RUSSIAN RESEARCH CENTER STUDIES
Cover: The Kurbskii-Groznyi Apocrypha: the 17th-Century Genesis of the Cover: The Kurbskii-Groznyi Apocrypha in E-DITION

Russian Research Center Studies 66

The Kurbskii-Groznyi Apocrypha

the 17th-Century Genesis of the "Correspondence" Attributed to Prince A. M. Kurbskii and Tsar Ivan IV

Harvard University Press has partnered with De Gruyter to make available for sale worldwide virtually all in-copyright HUP books that had become unavailable since their original publication. The 2,800 titles in the “e-ditions” program can be purchased individually as PDF eBooks or as hardcover reprint (“print-on-demand”) editions via the “Available from De Gruyter” link above. They are also available to institutions in ten separate subject-area packages that reflect the entire spectrum of the Press’s catalog. More about the E-ditions Program »

For centuries the exchange of letters between Ivan the Terrible (1530–1584) and Prince Kurbskii, Muscovy’s first notable defector, has been considered an authentic and important source for sixteenth-century Russian history. The Ivan portrayed in these letters has dominated posterity’s perception of him and his time. But the provenance of the “Correspondence” has never been properly established.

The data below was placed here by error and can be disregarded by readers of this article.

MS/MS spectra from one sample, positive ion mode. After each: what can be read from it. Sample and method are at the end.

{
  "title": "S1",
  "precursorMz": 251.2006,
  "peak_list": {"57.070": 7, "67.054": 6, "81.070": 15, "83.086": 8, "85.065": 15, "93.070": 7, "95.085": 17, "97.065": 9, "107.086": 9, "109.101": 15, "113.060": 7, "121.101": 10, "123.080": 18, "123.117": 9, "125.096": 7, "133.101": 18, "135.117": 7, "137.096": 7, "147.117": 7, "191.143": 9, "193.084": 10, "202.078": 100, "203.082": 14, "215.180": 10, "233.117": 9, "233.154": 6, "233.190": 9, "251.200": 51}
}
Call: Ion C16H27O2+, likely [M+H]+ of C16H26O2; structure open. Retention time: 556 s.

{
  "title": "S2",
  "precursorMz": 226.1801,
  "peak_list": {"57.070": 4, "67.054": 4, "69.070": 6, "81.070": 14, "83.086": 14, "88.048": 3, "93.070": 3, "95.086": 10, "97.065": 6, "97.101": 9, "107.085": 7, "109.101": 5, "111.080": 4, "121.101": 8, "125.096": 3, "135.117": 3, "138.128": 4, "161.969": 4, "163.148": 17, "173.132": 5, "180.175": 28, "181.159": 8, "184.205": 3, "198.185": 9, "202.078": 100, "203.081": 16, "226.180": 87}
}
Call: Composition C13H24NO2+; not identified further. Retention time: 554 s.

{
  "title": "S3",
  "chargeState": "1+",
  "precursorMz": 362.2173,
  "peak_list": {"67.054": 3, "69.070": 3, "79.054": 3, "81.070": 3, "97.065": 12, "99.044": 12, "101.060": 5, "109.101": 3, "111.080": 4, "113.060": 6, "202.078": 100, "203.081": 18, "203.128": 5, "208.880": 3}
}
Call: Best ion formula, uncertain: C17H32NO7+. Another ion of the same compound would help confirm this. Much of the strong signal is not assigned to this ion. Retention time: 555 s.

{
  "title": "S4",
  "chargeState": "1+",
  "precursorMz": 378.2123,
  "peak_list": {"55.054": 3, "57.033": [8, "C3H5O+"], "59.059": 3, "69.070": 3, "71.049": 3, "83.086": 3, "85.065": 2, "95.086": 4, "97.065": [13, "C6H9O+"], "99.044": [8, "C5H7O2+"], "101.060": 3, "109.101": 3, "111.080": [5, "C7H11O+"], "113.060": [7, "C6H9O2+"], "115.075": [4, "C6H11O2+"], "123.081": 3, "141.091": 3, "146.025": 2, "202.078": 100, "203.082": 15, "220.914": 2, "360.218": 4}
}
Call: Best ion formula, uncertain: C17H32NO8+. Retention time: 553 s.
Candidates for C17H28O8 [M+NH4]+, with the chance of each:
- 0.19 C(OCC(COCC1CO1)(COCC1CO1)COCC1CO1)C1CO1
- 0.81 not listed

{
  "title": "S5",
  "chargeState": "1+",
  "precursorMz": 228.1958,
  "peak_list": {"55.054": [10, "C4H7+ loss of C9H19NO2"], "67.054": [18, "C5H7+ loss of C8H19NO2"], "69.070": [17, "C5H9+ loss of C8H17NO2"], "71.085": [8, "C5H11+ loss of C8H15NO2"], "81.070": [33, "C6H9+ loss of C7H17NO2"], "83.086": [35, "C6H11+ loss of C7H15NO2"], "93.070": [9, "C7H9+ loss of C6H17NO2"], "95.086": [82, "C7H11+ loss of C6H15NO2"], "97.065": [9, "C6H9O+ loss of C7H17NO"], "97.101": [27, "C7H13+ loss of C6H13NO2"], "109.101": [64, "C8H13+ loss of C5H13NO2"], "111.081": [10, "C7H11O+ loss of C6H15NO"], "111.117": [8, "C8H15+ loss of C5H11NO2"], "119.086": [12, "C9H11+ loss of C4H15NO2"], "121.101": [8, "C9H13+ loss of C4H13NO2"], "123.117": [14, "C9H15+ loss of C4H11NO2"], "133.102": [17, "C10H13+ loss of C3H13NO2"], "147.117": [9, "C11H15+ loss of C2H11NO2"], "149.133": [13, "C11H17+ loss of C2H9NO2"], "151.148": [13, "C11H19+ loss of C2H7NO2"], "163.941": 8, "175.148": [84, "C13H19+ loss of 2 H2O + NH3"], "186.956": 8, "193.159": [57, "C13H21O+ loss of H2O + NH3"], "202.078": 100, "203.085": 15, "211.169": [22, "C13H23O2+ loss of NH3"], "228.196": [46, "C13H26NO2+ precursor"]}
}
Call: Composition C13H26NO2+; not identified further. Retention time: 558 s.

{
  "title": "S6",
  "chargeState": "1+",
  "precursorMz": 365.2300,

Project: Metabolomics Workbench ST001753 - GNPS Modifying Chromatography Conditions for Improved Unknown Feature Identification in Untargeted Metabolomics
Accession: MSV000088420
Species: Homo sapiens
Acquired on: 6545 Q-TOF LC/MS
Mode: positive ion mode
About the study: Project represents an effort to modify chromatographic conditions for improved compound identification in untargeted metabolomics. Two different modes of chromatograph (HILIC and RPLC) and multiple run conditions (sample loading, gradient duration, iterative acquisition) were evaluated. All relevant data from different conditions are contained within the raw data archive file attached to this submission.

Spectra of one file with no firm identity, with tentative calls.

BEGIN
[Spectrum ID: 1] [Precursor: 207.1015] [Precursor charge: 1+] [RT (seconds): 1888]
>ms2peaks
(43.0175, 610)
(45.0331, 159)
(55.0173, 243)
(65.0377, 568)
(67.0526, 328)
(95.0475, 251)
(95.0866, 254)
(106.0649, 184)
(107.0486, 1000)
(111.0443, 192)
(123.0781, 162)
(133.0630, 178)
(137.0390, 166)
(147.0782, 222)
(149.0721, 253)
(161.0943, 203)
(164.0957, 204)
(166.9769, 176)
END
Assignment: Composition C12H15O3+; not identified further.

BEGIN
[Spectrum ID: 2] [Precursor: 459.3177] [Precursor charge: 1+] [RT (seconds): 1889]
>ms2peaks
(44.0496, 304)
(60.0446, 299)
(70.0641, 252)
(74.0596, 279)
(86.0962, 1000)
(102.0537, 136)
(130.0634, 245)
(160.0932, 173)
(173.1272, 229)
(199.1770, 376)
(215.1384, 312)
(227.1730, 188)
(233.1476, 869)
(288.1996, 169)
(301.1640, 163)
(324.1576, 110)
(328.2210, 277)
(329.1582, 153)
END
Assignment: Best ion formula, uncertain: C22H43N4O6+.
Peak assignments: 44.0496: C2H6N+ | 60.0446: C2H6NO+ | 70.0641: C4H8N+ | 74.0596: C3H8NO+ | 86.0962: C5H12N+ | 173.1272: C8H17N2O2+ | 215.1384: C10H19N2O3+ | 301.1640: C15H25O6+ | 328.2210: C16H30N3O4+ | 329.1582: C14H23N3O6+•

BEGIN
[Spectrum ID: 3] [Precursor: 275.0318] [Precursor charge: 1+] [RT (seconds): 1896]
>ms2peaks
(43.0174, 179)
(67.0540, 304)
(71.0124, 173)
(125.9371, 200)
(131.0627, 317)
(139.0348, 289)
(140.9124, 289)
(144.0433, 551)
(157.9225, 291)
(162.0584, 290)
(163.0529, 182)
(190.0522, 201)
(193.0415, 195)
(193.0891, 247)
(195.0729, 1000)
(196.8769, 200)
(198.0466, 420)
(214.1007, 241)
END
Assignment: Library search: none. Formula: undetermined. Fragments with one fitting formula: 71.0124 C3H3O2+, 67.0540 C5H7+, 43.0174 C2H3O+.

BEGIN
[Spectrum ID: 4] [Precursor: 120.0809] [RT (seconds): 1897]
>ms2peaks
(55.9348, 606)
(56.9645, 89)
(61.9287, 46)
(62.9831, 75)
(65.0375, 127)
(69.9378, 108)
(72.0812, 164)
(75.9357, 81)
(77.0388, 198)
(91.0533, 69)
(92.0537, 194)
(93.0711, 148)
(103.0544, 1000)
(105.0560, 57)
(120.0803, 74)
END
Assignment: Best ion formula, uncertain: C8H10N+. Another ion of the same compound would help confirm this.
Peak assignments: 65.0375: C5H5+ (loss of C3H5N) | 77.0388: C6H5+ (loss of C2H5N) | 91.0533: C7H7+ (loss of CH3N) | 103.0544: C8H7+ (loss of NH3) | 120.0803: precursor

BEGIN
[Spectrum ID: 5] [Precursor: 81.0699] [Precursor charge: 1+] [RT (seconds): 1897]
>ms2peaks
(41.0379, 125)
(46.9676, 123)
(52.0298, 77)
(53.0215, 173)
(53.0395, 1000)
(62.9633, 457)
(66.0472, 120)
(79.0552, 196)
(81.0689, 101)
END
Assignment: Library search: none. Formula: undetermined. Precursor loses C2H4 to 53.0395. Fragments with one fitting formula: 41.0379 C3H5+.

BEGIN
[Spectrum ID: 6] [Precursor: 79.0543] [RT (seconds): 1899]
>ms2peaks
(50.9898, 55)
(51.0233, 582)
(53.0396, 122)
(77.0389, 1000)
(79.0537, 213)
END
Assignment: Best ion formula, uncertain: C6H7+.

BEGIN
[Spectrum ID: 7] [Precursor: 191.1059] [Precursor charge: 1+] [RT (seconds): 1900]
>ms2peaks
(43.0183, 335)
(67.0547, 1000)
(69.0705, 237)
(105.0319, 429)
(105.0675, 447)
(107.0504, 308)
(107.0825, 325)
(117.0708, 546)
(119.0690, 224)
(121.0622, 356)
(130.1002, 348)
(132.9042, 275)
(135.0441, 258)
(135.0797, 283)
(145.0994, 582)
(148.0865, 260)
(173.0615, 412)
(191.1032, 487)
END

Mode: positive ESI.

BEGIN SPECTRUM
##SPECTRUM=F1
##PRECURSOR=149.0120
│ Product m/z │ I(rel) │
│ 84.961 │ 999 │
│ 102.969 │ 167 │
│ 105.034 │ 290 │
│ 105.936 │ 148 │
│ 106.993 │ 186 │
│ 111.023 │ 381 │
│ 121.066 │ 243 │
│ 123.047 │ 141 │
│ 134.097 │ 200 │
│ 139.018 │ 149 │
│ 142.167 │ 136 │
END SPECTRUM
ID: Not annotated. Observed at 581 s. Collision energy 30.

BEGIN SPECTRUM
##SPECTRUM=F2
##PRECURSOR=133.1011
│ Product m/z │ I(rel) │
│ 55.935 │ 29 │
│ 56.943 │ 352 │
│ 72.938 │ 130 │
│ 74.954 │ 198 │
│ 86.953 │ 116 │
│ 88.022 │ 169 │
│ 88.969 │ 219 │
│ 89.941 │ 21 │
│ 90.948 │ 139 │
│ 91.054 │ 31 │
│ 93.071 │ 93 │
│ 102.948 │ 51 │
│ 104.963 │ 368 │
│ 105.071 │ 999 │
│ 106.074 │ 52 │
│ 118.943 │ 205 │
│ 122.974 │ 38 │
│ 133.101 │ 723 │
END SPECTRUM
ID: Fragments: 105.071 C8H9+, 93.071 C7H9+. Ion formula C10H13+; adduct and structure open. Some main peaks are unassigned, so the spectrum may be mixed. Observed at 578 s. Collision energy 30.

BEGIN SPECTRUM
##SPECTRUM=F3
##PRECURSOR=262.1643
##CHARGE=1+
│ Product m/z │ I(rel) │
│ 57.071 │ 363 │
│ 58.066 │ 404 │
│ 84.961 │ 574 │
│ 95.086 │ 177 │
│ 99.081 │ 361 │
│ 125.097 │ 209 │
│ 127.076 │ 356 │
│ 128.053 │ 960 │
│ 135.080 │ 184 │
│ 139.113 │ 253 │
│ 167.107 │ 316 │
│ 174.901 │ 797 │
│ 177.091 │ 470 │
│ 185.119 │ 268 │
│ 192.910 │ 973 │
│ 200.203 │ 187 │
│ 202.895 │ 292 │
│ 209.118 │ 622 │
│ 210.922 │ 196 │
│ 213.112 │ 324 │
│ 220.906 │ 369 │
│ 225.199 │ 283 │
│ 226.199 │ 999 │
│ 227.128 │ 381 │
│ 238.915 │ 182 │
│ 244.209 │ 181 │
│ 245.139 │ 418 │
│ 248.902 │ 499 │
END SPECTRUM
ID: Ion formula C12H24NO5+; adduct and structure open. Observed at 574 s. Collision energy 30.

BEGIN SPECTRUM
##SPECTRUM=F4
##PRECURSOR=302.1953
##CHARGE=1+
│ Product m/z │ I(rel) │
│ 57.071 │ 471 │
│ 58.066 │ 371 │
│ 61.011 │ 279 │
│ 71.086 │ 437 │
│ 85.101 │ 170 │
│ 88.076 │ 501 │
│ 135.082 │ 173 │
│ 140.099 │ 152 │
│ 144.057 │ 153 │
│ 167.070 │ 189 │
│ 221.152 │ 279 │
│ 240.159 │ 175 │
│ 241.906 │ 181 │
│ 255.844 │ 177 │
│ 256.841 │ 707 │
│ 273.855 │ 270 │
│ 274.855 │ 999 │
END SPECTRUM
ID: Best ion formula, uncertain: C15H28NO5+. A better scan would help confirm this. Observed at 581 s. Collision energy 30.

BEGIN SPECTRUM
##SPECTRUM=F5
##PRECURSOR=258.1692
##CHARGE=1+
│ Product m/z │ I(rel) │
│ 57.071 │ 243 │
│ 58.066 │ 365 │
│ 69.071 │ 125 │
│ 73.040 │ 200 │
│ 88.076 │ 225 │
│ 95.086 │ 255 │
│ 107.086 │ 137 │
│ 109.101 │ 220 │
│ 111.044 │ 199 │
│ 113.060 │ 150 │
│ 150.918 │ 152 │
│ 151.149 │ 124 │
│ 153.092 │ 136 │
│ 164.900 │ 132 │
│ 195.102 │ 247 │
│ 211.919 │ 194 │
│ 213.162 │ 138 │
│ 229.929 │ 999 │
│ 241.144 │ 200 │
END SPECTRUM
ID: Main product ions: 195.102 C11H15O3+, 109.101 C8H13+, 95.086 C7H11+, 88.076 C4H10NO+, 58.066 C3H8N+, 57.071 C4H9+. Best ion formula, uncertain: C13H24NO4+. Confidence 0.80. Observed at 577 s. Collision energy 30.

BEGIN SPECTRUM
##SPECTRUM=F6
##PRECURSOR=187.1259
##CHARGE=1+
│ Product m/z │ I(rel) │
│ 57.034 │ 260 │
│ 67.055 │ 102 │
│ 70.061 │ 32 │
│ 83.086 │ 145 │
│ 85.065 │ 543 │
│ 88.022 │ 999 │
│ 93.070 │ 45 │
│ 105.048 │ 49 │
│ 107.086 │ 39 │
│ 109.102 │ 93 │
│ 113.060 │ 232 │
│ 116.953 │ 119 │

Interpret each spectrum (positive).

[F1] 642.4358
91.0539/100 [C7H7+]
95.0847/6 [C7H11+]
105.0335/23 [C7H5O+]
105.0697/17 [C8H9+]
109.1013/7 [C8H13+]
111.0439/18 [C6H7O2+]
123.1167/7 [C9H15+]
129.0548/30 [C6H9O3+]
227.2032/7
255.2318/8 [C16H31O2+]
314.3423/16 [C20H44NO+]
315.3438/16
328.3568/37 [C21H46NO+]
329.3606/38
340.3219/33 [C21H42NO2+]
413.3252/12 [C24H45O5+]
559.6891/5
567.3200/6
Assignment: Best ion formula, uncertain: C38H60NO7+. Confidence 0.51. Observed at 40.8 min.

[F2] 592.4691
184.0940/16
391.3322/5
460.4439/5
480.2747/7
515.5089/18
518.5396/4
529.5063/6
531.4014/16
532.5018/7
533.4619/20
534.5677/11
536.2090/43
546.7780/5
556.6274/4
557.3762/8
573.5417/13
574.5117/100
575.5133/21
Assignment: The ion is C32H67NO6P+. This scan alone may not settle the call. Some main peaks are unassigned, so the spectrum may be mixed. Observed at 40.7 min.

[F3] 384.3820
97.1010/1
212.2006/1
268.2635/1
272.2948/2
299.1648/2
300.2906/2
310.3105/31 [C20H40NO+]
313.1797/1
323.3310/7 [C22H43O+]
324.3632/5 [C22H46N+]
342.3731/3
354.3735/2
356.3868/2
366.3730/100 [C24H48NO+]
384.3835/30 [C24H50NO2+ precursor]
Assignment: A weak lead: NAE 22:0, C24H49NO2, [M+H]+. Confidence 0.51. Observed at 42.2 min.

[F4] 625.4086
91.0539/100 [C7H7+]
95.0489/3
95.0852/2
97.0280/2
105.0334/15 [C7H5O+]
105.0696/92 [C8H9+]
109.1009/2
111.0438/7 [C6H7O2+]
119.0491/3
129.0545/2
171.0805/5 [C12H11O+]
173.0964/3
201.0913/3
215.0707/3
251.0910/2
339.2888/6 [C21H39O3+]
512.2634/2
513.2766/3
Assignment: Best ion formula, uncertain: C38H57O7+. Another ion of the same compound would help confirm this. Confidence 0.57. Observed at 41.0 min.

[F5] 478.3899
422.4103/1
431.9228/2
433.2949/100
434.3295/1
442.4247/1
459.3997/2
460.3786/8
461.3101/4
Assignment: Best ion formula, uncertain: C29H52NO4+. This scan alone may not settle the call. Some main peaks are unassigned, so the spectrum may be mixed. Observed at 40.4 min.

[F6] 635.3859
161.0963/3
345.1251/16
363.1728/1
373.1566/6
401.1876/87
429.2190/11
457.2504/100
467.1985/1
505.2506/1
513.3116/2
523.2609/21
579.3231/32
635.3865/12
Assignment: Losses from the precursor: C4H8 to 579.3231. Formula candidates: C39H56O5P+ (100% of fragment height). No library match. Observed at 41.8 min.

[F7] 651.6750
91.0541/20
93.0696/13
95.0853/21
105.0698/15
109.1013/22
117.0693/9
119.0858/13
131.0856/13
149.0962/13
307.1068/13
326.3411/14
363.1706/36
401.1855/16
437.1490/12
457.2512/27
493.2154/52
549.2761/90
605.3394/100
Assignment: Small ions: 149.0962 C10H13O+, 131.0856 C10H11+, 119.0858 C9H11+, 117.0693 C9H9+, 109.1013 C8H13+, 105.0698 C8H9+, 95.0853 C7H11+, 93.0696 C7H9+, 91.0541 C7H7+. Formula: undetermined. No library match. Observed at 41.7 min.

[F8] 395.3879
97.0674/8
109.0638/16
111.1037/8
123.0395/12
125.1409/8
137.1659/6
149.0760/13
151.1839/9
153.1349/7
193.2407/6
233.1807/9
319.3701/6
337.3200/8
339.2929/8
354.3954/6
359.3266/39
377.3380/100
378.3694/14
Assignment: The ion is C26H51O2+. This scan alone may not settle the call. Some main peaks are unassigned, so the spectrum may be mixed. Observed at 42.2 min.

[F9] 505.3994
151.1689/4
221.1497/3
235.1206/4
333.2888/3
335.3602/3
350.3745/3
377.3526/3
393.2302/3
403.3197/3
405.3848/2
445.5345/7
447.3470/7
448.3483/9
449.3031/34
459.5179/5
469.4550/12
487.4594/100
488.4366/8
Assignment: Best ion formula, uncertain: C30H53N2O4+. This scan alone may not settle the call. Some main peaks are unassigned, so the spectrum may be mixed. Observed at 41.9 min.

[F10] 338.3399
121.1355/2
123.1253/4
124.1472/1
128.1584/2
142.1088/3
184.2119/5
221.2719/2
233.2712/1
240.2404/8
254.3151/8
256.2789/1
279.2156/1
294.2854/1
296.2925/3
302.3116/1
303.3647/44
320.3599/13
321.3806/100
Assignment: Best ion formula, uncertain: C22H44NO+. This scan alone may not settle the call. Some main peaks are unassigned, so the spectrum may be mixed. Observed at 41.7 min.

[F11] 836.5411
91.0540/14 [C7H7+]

Edward L. Keenan draws on all the tools of source study and literary criticism to demonstrate that the “Correspondence” is a forgery, and in fact was composed some decades later in the seventeenth century. He concentrates on the first letter of Kurbskii, which is the earliest of the letters as well as a source for the later ones, and concludes that it was written between 1623 and 1625 by Semen Ivanovich Shakhovskoi—a conclusion that will necessitate the re-evaluation of sixteenth-century Russian history as it has previously been written by scholars throughout the world.

Keenan discusses at length the implications of his discovery and sketches directions for future study, which will include a reconstruction of our conception of sixteenth- and seventeenth-century political thought, of Ivan’s personality—indeed of the nature of his reign—and of the evolution of Muscovite state ideology.

Recent News

Black lives matter. Black voices matter. A statement from HUP »

From Our Blog

Jacket: The Cabinet: George Washington and the Creation of an American Institution, by Lindsay Chervinsky, from Harvard University Press

Why You Should Participate in an (Online) Book Club

Online book clubs can be a rewarding way to connect with readers, Lindsay Chervinsky discovered, when she was invited to join one to discuss her book, The Cabinet: George Washington and the Creation of an American Institution. Since my book was published in April 2020, I’ve discovered that my work appeals to three main audiences. First, the general readers who are enthusiastic about history, attend virtual events, and tend to support local historic sites. Second, readers who are curious about our government institutions and the current political climate and are looking for answers about its origins. And third, history, social studies, and government teachers